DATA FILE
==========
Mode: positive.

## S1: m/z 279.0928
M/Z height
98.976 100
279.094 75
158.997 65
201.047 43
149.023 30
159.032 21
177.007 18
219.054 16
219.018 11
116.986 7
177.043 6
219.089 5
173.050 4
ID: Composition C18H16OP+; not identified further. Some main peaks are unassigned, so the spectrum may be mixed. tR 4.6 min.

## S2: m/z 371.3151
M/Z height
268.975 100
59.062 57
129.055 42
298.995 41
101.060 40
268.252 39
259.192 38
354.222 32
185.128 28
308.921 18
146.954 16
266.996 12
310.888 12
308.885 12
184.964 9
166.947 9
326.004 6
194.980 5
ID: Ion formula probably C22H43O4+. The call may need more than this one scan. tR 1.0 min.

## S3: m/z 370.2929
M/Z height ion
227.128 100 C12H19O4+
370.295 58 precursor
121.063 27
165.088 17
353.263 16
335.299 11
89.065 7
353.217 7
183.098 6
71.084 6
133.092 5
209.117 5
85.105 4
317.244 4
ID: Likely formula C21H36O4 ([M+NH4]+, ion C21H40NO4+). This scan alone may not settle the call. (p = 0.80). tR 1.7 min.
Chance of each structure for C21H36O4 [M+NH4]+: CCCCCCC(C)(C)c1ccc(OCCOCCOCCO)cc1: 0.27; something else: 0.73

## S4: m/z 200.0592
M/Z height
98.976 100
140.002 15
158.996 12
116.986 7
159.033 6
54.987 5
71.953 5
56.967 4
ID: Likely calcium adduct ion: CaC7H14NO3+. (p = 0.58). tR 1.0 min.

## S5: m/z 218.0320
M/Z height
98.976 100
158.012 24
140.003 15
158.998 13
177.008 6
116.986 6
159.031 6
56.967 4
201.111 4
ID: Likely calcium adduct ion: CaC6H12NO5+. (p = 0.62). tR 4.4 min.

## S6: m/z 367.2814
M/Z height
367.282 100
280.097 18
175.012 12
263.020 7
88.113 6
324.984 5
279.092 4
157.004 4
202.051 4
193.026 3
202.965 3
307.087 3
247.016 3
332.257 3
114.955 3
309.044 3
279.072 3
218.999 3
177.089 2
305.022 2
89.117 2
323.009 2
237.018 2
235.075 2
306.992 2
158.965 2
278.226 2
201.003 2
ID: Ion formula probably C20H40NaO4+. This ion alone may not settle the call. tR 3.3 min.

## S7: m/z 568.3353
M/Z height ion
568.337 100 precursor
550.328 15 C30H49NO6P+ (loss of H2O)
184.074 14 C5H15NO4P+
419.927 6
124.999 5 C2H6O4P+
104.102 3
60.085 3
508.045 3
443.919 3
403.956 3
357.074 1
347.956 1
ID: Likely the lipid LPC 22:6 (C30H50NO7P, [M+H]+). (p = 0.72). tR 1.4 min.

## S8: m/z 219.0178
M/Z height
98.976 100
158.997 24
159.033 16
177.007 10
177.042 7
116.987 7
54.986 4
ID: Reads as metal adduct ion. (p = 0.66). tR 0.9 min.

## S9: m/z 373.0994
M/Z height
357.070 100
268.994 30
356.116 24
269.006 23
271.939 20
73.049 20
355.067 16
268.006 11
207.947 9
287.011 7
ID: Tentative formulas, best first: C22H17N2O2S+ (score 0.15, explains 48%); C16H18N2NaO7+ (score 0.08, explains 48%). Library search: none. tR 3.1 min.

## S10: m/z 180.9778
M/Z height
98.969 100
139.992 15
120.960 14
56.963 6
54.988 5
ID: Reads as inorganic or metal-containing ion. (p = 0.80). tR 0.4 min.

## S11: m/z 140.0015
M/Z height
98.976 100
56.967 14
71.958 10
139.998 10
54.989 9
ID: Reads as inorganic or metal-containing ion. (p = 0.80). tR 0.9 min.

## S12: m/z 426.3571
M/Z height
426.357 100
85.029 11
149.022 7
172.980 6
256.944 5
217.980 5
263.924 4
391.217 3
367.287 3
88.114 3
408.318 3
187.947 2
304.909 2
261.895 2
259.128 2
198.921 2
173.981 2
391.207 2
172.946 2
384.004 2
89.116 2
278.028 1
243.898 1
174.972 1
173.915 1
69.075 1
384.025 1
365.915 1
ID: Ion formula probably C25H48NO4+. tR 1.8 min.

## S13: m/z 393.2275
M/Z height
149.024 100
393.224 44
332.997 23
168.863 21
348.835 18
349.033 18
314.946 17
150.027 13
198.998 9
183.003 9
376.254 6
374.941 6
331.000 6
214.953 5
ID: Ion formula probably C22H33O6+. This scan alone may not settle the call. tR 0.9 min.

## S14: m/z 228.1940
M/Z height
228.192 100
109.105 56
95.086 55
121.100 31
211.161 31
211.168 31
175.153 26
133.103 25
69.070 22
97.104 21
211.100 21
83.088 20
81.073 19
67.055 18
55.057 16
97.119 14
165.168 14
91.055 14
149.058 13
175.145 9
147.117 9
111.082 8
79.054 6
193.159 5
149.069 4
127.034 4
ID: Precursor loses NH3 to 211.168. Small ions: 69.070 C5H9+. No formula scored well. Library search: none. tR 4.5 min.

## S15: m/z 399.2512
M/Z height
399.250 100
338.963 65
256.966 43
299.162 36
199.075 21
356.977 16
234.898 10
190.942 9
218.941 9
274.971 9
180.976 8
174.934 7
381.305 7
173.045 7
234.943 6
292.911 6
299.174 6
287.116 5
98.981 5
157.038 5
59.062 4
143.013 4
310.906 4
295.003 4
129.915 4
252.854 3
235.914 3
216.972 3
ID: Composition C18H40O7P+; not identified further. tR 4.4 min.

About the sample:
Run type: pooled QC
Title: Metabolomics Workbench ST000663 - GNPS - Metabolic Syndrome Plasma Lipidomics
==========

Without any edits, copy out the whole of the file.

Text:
Mode: positive.

## S1: m/z 279.0928
M/Z height
98.976 100
279.094 75
158.997 65
201.047 43
149.023 30
159.032 21
177.007 18
219.054 16
219.018 11
116.986 7
177.043 6
219.089 5
173.050 4
ID: Composition C18H16OP+; not identified further. Some main peaks are unassigned, so the spectrum may be mixed. tR 4.6 min.

## S2: m/z 371.3151
M/Z height
268.975 100
59.062 57
129.055 42
298.995 41
101.060 40
268.252 39
259.192 38
354.222 32
185.128 28
308.921 18
146.954 16
266.996 12
310.888 12
308.885 12
184.964 9
166.947 9
326.004 6
194.980 5
ID: Ion formula probably C22H43O4+. The call may need more than this one scan. tR 1.0 min.

## S3: m/z 370.2929
M/Z height ion
227.128 100 C12H19O4+
370.295 58 precursor
121.063 27
165.088 17
353.263 16
335.299 11
89.065 7
353.217 7
183.098 6
71.084 6
133.092 5
209.117 5
85.105 4
317.244 4
ID: Likely formula C21H36O4 ([M+NH4]+, ion C21H40NO4+). This scan alone may not settle the call. (p = 0.80). tR 1.7 min.
Chance of each structure for C21H36O4 [M+NH4]+: CCCCCCC(C)(C)c1ccc(OCCOCCOCCO)cc1: 0.27; something else: 0.73

## S4: m/z 200.0592
M/Z height
98.976 100
140.002 15
158.996 12
116.986 7
159.033 6
54.987 5
71.953 5
56.967 4
ID: Likely calcium adduct ion: CaC7H14NO3+. (p = 0.58). tR 1.0 min.

## S5: m/z 218.0320
M/Z height
98.976 100
158.012 24
140.003 15
158.998 13
177.008 6
116.986 6
159.031 6
56.967 4
201.111 4
ID: Likely calcium adduct ion: CaC6H12NO5+. (p = 0.62). tR 4.4 min.

## S6: m/z 367.2814
M/Z height
367.282 100
280.097 18
175.012 12
263.020 7
88.113 6
324.984 5
279.092 4
157.004 4
202.051 4
193.026 3
202.965 3
307.087 3
247.016 3
332.257 3
114.955 3
309.044 3
279.072 3
218.999 3
177.089 2
305.022 2
89.117 2
323.009 2
237.018 2
235.075 2
306.992 2
158.965 2
278.226 2
201.003 2
ID: Ion formula probably C20H40NaO4+. This ion alone may not settle the call. tR 3.3 min.

## S7: m/z 568.3353
M/Z height ion
568.337 100 precursor
550.328 15 C30H49NO6P+ (loss of H2O)
184.074 14 C5H15NO4P+
419.927 6
124.999 5 C2H6O4P+
104.102 3
60.085 3
508.045 3
443.919 3
403.956 3
357.074 1
347.956 1
ID: Likely the lipid LPC 22:6 (C30H50NO7P, [M+H]+). (p = 0.72). tR 1.4 min.

## S8: m/z 219.0178
M/Z height
98.976 100
158.997 24
159.033 16
177.007 10
177.042 7
116.987 7
54.986 4
ID: Reads as metal adduct ion. (p = 0.66). tR 0.9 min.

## S9: m/z 373.0994
M/Z height
357.070 100
268.994 30
356.116 24
269.006 23
271.939 20
73.049 20
355.067 16
268.006 11
207.947 9
287.011 7
ID: Tentative formulas, best first: C22H17N2O2S+ (score 0.15, explains 48%); C16H18N2NaO7+ (score 0.08, explains 48%). Library search: none. tR 3.1 min.

## S10: m/z 180.9778
M/Z height
98.969 100
139.992 15
120.960 14
56.963 6
54.988 5
ID: Reads as inorganic or metal-containing ion. (p = 0.80). tR 0.4 min.

## S11: m/z 140.0015
M/Z height
98.976 100
56.967 14
71.958 10
139.998 10
54.989 9
ID: Reads as inorganic or metal-containing ion. (p = 0.80). tR 0.9 min.

## S12: m/z 426.3571
M/Z height
426.357 100
85.029 11
149.022 7
172.980 6
256.944 5
217.980 5
263.924 4
391.217 3
367.287 3
88.114 3
408.318 3
187.947 2
304.909 2
261.895 2
259.128 2
198.921 2
173.981 2
391.207 2
172.946 2
384.004 2
89.116 2
278.028 1
243.898 1
174.972 1
173.915 1
69.075 1
384.025 1
365.915 1
ID: Ion formula probably C25H48NO4+. tR 1.8 min.

## S13: m/z 393.2275
M/Z height
149.024 100
393.224 44
332.997 23
168.863 21
348.835 18
349.033 18
314.946 17
150.027 13
198.998 9
183.003 9
376.254 6
374.941 6
331.000 6
214.953 5
ID: Ion formula probably C22H33O6+. This scan alone may not settle the call. tR 0.9 min.

## S14: m/z 228.1940
M/Z height
228.192 100
109.105 56
95.086 55
121.100 31
211.161 31
211.168 31
175.153 26
133.103 25
69.070 22
97.104 21
211.100 21
83.088 20
81.073 19
67.055 18
55.057 16
97.119 14
165.168 14
91.055 14
149.058 13
175.145 9
147.117 9
111.082 8
79.054 6
193.159 5
149.069 4
127.034 4
ID: Precursor loses NH3 to 211.168. Small ions: 69.070 C5H9+. No formula scored well. Library search: none. tR 4.5 min.

## S15: m/z 399.2512
M/Z height
399.250 100
338.963 65
256.966 43
299.162 36
199.075 21
356.977 16
234.898 10
190.942 9
218.941 9
274.971 9
180.976 8
174.934 7
381.305 7
173.045 7
234.943 6
292.911 6
299.174 6
287.116 5
98.981 5
157.038 5
59.062 4
143.013 4
310.906 4
295.003 4
129.915 4
252.854 3
235.914 3
216.972 3
ID: Composition C18H40O7P+; not identified further. tR 4.4 min.

About the sample:
Run type: pooled QC
Title: Metabolomics Workbench ST000663 - GNPS - Metabolic Syndrome Plasma Lipidomics